• Odd or repetitive speech patterns

Lack of Social Engagement

  • Not responding to their name being called
  • Avoiding eye contact
  • Not showing interest in peers or care givers
  • Lack of facial expressions
  • Failure to initiate interactions or share enjoyment

Repetitive and Restrictive Behaviors

  • Repetitive body movements like rocking or hand flapping
  • Obsessive attachment to unusual objects
  • Excessive lining up or ordering of toys
  • Adherence to rigid routines and rituals
  • Narrow, intense interests

Sensory Differences

  • Over- or under-reaction to sounds, textures, tastes, etc.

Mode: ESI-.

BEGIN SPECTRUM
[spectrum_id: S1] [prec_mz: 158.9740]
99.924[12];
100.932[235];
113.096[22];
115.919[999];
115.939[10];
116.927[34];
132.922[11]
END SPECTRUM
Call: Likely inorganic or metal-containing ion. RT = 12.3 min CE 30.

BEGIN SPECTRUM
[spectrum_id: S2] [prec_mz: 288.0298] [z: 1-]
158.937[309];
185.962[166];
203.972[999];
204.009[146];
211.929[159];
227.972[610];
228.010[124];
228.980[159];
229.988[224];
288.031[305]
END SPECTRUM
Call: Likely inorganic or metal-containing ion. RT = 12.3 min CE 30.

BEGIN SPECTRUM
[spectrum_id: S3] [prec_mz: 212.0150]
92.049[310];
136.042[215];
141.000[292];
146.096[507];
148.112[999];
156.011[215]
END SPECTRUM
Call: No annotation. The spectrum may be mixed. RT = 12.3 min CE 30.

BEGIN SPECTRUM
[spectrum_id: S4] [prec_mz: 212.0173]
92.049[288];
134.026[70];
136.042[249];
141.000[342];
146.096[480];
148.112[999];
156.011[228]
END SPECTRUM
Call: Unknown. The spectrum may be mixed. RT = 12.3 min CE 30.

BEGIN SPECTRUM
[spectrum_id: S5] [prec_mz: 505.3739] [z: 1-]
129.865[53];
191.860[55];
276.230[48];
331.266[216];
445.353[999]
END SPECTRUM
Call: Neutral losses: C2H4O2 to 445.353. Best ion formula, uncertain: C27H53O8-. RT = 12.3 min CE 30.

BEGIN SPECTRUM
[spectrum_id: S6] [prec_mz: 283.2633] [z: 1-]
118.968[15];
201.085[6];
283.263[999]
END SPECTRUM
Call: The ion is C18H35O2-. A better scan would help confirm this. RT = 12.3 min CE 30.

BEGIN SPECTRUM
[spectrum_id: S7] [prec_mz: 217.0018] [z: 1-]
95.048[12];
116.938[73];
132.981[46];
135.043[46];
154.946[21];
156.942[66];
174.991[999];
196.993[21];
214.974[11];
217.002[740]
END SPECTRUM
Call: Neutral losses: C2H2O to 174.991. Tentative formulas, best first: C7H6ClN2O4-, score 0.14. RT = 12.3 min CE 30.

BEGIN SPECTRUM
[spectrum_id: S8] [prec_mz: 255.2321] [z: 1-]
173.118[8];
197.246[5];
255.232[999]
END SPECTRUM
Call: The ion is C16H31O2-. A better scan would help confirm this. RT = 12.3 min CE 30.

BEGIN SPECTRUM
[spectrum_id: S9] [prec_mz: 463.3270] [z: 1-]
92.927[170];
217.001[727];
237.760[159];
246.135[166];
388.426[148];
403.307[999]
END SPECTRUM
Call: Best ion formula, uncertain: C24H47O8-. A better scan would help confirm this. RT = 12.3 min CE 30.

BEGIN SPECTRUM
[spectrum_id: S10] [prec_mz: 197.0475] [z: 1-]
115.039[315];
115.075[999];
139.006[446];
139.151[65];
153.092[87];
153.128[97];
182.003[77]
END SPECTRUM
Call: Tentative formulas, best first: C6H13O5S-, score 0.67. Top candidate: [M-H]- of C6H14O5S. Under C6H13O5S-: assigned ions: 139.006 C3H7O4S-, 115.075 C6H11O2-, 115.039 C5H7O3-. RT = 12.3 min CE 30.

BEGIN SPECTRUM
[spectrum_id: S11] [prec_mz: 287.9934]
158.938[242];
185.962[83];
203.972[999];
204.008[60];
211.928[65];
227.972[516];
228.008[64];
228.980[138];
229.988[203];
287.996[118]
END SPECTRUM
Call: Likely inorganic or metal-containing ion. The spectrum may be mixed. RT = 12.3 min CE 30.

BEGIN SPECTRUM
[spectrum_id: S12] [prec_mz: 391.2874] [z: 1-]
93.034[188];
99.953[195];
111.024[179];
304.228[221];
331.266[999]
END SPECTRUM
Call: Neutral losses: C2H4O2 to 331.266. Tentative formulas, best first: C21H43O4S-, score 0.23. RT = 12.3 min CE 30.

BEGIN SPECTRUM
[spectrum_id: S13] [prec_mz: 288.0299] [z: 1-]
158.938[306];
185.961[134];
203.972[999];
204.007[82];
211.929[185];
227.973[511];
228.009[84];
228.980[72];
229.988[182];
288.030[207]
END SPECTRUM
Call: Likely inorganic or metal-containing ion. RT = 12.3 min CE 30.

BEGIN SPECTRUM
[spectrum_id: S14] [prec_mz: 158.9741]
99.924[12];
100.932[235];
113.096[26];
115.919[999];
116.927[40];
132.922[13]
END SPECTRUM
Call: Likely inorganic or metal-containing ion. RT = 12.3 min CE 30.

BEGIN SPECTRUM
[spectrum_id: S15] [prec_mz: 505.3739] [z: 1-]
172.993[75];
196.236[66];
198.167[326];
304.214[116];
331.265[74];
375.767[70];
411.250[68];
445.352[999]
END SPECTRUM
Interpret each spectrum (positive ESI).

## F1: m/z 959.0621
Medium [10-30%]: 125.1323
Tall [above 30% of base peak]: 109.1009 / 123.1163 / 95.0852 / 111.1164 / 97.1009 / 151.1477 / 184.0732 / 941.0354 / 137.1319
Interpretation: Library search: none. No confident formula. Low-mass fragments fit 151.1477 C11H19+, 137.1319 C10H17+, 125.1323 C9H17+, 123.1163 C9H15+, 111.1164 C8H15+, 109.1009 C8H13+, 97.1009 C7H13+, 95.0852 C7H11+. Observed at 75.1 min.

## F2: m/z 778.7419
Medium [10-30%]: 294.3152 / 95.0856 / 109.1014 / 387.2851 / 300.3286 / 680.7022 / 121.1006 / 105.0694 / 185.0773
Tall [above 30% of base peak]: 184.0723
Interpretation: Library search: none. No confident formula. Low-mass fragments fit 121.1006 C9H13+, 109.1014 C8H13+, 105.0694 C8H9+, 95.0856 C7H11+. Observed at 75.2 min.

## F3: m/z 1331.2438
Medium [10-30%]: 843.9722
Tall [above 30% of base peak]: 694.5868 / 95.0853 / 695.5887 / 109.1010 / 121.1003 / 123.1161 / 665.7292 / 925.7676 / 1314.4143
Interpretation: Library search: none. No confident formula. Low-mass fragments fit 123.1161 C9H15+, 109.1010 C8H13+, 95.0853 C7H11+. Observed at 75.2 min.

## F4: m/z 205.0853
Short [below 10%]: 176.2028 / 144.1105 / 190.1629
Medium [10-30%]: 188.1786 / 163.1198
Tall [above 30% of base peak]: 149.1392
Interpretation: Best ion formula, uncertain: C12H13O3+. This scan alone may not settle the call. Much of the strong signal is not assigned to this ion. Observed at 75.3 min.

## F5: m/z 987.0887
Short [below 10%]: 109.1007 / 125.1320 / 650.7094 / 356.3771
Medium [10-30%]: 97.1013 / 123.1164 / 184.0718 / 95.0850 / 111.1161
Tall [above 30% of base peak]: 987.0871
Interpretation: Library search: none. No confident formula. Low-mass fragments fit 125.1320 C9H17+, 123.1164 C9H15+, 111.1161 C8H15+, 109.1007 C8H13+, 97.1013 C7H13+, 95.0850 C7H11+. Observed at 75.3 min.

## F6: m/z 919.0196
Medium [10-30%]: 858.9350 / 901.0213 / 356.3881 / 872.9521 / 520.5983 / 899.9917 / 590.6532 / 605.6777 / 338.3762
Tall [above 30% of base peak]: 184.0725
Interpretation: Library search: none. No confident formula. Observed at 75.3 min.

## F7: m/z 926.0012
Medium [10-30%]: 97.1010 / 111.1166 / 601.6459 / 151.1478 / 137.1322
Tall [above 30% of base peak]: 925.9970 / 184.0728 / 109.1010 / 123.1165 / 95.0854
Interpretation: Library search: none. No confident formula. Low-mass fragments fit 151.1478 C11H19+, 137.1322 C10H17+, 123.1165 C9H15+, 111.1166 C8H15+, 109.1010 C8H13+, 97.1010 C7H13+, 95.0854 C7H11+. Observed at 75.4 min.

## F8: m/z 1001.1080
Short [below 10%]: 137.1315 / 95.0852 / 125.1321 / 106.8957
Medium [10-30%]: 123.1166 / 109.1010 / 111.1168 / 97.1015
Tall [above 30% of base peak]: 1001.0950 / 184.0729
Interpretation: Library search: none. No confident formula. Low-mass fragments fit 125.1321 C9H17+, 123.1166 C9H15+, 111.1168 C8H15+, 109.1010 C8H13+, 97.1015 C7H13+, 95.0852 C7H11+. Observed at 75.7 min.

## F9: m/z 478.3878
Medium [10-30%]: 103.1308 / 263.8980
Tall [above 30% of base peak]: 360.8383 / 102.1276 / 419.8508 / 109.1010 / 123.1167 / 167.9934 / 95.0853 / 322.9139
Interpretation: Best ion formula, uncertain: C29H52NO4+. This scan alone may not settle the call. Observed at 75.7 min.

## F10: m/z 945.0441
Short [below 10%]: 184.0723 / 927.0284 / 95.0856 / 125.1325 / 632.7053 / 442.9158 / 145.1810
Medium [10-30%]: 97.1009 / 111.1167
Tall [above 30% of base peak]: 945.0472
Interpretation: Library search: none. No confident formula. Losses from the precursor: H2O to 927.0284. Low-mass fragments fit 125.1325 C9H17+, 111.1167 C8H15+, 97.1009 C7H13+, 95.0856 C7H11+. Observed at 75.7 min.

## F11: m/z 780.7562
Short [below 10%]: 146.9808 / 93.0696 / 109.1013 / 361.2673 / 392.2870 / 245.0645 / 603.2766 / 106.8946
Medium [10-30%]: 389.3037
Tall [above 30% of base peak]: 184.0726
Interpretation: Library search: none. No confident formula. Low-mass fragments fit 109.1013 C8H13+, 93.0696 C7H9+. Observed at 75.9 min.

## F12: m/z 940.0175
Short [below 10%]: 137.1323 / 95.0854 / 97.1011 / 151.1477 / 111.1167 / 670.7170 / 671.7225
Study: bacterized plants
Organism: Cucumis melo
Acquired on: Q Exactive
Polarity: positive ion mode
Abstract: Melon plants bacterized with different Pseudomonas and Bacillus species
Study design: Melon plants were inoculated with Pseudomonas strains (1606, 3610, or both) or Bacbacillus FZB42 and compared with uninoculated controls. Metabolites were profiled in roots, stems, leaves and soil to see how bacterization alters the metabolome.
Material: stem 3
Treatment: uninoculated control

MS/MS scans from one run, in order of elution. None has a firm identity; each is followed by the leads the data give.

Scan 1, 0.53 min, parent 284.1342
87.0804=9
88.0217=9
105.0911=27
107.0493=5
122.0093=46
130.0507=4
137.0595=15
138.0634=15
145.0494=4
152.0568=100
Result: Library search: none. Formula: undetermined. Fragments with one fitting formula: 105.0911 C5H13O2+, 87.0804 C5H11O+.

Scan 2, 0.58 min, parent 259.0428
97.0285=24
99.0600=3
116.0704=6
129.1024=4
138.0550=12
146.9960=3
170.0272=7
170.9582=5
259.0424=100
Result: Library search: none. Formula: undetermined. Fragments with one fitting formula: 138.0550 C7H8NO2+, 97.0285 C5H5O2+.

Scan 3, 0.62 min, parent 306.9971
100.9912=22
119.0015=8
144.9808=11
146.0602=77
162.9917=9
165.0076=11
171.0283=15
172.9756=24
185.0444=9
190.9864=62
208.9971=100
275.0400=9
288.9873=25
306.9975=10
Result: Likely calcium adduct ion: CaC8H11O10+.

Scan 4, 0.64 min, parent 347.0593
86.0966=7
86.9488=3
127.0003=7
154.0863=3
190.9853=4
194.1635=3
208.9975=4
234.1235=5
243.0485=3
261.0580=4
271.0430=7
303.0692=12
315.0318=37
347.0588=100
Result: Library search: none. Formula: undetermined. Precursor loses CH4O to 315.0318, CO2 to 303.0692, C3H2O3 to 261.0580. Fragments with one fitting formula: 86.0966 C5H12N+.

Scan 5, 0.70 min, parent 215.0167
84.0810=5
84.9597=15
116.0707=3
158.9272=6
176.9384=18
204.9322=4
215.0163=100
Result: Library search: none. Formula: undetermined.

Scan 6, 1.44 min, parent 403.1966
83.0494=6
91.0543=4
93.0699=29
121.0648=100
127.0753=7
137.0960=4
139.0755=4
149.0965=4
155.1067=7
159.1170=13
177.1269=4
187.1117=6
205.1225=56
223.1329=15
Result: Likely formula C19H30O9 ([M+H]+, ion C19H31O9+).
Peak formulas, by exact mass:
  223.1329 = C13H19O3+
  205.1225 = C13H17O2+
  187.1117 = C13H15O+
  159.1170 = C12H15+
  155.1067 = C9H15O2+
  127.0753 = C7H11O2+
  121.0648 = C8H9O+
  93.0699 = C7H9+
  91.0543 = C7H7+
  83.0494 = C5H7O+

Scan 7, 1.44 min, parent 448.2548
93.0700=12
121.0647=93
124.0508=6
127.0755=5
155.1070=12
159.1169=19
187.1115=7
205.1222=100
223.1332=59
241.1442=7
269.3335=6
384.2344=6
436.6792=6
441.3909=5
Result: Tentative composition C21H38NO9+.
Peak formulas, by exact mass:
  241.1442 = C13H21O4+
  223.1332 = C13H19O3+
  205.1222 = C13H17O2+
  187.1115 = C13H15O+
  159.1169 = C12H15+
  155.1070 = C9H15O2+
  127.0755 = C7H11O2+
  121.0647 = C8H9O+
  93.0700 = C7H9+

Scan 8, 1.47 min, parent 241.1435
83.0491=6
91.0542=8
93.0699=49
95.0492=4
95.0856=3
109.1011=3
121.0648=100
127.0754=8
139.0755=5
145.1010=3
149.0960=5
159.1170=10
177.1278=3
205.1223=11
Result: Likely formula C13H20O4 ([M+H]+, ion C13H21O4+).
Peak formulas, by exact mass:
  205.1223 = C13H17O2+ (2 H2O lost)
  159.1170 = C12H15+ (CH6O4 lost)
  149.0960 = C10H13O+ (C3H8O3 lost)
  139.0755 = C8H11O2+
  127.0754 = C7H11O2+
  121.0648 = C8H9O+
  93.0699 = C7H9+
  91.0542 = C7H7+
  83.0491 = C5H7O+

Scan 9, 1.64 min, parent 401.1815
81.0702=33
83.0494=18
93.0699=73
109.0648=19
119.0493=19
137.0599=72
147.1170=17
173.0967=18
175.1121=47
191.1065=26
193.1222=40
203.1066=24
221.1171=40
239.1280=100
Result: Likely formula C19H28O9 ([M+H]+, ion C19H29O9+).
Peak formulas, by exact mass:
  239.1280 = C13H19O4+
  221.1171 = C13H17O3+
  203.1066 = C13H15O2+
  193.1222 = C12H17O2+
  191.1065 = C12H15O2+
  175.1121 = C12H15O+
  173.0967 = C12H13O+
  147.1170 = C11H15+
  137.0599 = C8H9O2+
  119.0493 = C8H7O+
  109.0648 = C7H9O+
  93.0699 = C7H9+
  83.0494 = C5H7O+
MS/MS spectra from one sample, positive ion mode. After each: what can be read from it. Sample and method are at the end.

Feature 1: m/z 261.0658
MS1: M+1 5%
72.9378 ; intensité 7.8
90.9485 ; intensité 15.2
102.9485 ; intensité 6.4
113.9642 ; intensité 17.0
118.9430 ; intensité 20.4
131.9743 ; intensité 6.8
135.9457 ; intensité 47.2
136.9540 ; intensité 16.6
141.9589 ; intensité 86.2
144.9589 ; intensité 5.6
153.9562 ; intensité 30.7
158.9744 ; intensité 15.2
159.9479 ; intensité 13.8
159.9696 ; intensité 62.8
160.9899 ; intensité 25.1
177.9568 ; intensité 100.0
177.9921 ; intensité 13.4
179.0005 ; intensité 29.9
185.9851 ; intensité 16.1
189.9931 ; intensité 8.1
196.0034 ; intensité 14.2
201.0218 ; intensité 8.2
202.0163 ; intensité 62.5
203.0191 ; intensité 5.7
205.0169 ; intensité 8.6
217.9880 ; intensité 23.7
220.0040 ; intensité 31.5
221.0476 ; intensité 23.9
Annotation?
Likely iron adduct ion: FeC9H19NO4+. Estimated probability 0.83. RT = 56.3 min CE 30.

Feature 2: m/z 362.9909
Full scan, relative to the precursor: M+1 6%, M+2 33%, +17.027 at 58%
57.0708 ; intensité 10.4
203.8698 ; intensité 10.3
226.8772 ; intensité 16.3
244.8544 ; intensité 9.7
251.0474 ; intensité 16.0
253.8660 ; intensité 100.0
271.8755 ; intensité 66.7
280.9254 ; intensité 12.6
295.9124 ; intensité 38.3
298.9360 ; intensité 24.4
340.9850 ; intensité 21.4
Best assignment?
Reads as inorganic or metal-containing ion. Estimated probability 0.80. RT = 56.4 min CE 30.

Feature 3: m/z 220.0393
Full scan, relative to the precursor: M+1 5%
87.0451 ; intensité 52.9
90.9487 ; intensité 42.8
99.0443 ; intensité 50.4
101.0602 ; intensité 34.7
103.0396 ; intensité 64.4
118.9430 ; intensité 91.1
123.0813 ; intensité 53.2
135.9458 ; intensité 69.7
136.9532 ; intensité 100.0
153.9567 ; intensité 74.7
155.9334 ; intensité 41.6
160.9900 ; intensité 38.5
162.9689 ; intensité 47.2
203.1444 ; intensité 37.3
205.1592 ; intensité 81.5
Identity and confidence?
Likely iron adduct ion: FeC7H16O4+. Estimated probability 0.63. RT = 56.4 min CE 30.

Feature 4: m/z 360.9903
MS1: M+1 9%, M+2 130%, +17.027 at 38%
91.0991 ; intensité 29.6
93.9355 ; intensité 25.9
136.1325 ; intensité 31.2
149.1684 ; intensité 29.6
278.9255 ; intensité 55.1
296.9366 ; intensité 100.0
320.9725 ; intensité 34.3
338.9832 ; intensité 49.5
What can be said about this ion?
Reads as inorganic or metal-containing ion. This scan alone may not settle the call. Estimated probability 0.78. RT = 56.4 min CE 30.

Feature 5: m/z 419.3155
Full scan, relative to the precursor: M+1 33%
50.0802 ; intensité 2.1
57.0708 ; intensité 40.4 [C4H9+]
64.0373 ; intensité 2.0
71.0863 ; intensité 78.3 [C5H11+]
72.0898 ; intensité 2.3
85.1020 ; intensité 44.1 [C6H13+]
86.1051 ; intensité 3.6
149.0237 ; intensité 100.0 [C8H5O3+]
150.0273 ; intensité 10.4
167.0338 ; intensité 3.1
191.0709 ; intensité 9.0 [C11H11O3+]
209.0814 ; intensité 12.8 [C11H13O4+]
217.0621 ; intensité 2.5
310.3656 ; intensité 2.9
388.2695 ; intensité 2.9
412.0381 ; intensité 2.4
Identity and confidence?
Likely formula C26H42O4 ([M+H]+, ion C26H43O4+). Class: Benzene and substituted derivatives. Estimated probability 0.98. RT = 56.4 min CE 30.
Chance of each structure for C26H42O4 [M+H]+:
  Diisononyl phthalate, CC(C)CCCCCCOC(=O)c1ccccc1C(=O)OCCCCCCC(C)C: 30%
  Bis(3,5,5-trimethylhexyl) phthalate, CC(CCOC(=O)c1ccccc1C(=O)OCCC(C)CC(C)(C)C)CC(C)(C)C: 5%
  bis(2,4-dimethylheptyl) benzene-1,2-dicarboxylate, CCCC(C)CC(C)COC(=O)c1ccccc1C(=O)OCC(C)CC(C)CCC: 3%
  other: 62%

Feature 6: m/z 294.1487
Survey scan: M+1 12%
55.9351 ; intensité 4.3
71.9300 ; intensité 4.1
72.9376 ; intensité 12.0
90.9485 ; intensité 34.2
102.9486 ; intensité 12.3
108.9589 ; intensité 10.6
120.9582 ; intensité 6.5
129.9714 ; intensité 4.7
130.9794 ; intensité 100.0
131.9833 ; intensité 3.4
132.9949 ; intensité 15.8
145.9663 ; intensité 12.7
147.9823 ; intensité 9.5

• Lack of response to pain or temperature
  • Fascination with lights or spinning objects
  • Seeking extreme sensory stimulation

While these traits tend to emerge before age 3, sometimes milder forms of ASD are not diagnosed until later childhood when social and behavioral challenges become more apparent. Some signs in older children include:

  • Limited friendships with peers
  • Lack of pretend or imaginative play
  • Unusual speech patterns or monotone voice
  • Difficulty relating to others socially
  • Difficulty with changes in routine
  • Clumsiness or awkward motor skills

So while autistic traits usually appear in early development, the exact presentation can vary greatly based on the child. Girls with ASD in particular tend to exhibit more subtle characteristics that are often overlooked.

More Unusual or Rare Traits of Autism

In addition to the common symptoms listed above, some autistic individuals may display more unusual characteristics like: